Milo Garner reviews the next chapter of David Lynch’s return to Twin Peaks.
WARNING: This review contains spoilers.
Part 6 of the Twin Peaks comeback kicks off where 5 ended, with Dougie-Coop (Kyle MacLachlan) alone, entranced by a cowboy statue outside his insurance firm. And so the familiar model is replicated, with Cooper, part-zombie, being led along by kindly members of his world, while near-oblivious to everything going on in it. This time there is some change – the police officer that first escorts him home realises that he has some kind of genuine problem, something most other characters have failed to verbally articulate. Beyond this, we are given some tentative teases to Coop’s inevitable return (perhaps this is ‘the return’ heralded in the series’ title?), with him looking longingly at the cop’s police badge. However tantalising these little tags are, there is a continuing sense that the audience’s patience is being tried. But then we are pulled back in – following strange glowing marks (like in the casino in Parts 3 and 4), Coop seemingly unveils some inconsistencies in papers he was given by his boss, albeit chooses to reveal them in strange childlike drawings. What this is leading to is, of course, obscure, but engaging enough that it isn’t an enormous issue. The other side of this storyline concern Dougie’s outstanding debts with various crooks, this time with Naomi Watts’ Janey-E taking charge. It can’t be understated the amount Watts’ raises the acting bar in Twin Peaks – her performance is constantly and consistently great, and in honesty shows up some of the more ‘TV’ acting that has always pervaded the series (intentionally or not). Hopefully, her character has somewhere to go beyond this side part, as it would be a shame to see her relegated to the side for good.
But on the subject of tantalising teases – one in this episode is probably one of the biggest surprises of the season. Laura Dern makes her Peaks debut in a role that has been present since 1990, and though her screen time is only a few seconds, hers is a reveal we were all waiting for (even if we didn’t know it). Another big hitter an appearance is Harry Dean Stanton, reprising his character Carl Rodd from Fire Walk with Me. His role in the episode is very small, and it could well just be a cameo of sorts, but nonetheless, it’s nice to see some Lynch veterans appearing every episode or so. His main act is one of witnessing another – a terrible crime committed by Eamon Farren’s reckless rebel Richard Horne. In a sequence that was painfully telegraphed, yet still shockingly graphic, Richard runs down a child in the street while speeding. Stanton’s character sees something, maybe a spirit, rise to the sky – that’s all we know for now. As for Farren himself, he had just encountered another of Twin Peaks’ new and sinister residents, the ominously (hey, just like the -) named Red (Balthazar Getty). Red is seemingly in the drug business, and in a wonderfully intimidating performance, terrifies Richard via the use of some fairly advanced coin tricks – he flips a dime in the air where it remains suspended, before reappearing in Richard’s mouth, and then back in Red’s palm. But despite his efforts, he isn’t the scariest moment of this episode, nor is Richard’s hit-and-run the most shocking. In what appears to be a fresh strand, we are introduced to a new character – a murderous dwarf (Christophe Zajac-Denek) who seems set on taking Dougie’s life (no, not that one). Wielding an ice-pick, we follow him as he murders two women, one in graphic detail. As if Coop needed more problems.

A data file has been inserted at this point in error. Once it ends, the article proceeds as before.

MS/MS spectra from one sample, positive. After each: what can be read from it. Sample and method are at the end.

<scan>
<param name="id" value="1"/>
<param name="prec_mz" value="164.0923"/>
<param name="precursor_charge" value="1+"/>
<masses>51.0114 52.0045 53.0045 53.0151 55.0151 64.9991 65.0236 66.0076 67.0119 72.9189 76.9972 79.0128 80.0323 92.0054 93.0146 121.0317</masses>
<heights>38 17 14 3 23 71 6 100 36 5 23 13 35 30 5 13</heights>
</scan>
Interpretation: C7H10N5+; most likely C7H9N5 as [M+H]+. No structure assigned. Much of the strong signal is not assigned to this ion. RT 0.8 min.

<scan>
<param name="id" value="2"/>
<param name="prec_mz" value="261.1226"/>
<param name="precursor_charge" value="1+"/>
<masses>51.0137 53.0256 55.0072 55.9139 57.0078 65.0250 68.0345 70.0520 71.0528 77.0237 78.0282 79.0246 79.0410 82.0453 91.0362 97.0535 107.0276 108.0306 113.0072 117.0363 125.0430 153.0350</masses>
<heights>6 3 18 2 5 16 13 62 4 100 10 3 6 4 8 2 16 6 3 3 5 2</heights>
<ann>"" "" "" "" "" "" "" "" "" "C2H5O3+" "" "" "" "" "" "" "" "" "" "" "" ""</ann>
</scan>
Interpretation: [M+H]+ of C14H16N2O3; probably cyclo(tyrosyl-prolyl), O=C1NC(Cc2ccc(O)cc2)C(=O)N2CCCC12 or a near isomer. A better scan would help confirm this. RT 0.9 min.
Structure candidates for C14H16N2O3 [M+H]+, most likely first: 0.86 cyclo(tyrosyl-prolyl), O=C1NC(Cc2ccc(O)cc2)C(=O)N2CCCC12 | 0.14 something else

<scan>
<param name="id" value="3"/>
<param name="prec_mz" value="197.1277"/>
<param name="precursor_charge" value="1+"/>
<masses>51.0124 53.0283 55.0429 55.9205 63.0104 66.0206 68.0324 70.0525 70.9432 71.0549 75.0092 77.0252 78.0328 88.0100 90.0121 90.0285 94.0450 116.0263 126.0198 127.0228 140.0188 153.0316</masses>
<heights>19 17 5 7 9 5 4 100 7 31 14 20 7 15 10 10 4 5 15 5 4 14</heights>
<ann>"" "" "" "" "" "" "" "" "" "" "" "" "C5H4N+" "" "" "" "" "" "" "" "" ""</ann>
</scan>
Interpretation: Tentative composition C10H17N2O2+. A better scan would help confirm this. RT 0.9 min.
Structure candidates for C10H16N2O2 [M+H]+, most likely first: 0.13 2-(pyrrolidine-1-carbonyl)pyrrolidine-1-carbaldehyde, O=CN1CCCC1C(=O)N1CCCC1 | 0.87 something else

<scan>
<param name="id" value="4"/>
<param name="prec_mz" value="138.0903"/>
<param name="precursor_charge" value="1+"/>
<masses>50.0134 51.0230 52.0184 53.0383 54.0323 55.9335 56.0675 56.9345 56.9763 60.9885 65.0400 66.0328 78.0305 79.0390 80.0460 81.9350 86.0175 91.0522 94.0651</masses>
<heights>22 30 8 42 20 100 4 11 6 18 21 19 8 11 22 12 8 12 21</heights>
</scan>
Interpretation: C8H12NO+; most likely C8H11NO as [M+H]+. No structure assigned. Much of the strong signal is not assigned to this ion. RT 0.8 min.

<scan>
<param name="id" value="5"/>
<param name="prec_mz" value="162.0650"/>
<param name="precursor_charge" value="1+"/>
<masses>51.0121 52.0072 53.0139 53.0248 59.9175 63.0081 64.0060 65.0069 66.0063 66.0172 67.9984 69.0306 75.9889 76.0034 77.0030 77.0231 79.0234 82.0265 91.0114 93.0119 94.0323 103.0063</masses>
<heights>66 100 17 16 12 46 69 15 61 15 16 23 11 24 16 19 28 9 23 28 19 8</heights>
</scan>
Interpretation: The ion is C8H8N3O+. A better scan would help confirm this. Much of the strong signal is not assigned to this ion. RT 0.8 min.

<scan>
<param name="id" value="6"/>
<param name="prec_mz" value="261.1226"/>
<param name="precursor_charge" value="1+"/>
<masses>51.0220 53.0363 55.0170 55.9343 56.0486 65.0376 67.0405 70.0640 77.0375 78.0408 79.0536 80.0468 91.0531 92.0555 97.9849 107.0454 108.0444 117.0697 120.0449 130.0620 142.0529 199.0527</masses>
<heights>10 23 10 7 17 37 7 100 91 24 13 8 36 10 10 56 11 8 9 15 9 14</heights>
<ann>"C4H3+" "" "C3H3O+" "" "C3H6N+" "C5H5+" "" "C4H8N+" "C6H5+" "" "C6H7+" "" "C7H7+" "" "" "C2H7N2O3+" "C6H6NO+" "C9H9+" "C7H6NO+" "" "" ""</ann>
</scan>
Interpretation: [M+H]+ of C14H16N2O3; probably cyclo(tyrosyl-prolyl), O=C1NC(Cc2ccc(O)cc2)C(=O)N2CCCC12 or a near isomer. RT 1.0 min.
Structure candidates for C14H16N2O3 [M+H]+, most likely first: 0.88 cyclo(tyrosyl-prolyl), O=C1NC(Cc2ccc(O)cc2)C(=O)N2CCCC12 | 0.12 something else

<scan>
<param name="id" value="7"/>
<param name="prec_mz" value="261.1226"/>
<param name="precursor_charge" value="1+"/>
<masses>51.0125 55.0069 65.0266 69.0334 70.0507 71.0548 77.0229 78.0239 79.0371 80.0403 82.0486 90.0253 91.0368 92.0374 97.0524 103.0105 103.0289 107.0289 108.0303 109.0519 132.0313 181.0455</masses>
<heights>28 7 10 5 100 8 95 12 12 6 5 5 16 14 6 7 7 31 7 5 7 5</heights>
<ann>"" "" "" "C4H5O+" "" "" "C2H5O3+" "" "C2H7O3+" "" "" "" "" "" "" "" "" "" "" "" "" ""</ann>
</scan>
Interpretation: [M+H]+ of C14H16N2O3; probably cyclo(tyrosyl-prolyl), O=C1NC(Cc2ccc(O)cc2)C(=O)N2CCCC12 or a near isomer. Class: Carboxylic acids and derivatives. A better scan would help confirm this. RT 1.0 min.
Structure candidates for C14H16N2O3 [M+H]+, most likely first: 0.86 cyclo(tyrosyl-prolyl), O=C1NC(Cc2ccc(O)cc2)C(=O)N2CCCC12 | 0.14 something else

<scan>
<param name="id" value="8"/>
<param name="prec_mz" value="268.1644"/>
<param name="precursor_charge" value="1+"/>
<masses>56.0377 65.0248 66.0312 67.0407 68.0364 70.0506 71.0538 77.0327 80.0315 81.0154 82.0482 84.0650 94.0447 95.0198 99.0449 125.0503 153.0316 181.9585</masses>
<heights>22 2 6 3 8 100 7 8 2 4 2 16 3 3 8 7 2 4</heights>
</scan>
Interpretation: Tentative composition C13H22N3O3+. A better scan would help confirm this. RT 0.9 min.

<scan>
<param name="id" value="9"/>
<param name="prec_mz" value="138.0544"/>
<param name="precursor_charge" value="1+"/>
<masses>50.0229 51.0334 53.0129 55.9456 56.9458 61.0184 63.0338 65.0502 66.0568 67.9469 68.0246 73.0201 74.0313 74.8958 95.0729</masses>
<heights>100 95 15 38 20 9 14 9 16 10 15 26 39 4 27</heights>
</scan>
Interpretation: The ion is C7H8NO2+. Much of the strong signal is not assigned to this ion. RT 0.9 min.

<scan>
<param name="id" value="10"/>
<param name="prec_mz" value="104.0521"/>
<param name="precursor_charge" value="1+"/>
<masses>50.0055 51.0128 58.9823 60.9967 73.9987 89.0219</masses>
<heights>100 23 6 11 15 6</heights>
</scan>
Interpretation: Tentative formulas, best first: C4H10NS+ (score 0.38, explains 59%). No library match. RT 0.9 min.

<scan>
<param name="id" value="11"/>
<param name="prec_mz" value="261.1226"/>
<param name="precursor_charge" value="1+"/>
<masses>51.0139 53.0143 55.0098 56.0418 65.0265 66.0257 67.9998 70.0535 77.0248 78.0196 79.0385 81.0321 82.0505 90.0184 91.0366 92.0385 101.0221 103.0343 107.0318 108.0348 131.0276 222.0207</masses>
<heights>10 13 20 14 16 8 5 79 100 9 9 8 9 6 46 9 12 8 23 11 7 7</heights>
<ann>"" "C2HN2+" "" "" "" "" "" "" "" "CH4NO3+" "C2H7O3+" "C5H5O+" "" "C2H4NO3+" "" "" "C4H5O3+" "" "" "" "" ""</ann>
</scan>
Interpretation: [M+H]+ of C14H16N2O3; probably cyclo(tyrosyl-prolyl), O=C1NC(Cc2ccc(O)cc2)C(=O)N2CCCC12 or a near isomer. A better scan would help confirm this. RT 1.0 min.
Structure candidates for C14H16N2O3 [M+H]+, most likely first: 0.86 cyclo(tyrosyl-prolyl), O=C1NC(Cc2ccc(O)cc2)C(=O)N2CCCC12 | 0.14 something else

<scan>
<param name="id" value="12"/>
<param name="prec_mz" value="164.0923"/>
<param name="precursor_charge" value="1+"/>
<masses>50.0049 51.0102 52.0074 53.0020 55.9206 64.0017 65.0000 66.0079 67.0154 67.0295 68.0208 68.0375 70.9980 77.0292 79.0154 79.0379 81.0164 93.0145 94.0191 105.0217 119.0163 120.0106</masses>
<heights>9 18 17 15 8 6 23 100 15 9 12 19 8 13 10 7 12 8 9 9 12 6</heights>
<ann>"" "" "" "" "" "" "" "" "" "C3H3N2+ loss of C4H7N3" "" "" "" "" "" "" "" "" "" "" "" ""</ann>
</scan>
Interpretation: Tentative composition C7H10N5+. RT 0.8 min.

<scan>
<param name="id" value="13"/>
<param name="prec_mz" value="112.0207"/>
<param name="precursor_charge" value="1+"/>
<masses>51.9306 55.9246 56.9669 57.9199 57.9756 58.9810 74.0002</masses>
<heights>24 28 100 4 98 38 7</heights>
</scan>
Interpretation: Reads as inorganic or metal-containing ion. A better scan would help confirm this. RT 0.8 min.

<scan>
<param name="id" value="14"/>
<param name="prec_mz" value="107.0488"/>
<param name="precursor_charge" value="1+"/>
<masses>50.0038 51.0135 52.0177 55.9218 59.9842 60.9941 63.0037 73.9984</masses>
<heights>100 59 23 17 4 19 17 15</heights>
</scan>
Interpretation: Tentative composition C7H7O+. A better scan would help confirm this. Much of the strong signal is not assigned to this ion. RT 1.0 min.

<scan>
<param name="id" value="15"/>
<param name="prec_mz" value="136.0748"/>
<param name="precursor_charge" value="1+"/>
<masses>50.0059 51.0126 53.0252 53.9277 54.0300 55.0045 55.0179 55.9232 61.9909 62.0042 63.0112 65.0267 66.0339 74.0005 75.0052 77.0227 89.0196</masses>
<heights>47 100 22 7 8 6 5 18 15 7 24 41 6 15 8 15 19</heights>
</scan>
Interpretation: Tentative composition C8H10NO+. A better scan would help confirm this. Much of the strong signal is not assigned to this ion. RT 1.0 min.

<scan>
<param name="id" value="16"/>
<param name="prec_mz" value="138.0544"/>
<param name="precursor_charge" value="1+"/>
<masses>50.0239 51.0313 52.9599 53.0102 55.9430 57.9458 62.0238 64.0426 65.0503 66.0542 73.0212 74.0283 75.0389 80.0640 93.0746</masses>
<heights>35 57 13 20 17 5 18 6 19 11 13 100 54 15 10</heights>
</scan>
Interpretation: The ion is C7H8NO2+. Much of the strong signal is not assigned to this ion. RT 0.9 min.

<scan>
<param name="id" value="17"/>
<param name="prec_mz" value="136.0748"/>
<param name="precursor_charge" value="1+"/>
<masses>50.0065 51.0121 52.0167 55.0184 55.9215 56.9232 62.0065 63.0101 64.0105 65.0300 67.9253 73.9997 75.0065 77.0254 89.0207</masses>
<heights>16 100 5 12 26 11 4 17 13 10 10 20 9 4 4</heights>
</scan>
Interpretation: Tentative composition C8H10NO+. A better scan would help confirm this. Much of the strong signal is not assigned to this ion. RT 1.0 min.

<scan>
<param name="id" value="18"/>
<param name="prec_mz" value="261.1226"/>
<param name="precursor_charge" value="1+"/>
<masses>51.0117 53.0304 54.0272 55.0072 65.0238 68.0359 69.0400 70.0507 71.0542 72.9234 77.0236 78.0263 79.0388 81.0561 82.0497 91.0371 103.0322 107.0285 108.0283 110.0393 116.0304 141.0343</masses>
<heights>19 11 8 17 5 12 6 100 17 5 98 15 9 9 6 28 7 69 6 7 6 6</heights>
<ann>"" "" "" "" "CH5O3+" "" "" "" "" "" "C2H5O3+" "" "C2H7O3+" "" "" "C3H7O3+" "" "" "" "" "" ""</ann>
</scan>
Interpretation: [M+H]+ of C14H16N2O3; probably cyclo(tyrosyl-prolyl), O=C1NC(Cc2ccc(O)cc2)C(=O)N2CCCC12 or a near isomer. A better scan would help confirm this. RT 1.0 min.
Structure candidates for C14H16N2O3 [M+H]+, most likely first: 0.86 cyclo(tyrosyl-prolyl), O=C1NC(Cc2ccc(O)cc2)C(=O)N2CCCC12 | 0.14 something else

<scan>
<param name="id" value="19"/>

As ever, despite running near an hour, we are left knowing little more, and with more questions than answers by the time the credits are played out. That a traditional weekly airing schedule has been chosen over the binge-friendly Netflix drop might not help the series itself, as it feels like something that would benefit from long concentrated doses, but it will keep the audience in a state of constant suspense for the next few months. And that’s no bad thing.
Twin Peaks: The Return airs Mondays at 2am in simulcast with the U.S. on Sky Atlantic, and is then repeated at 9pm on Tuesdays.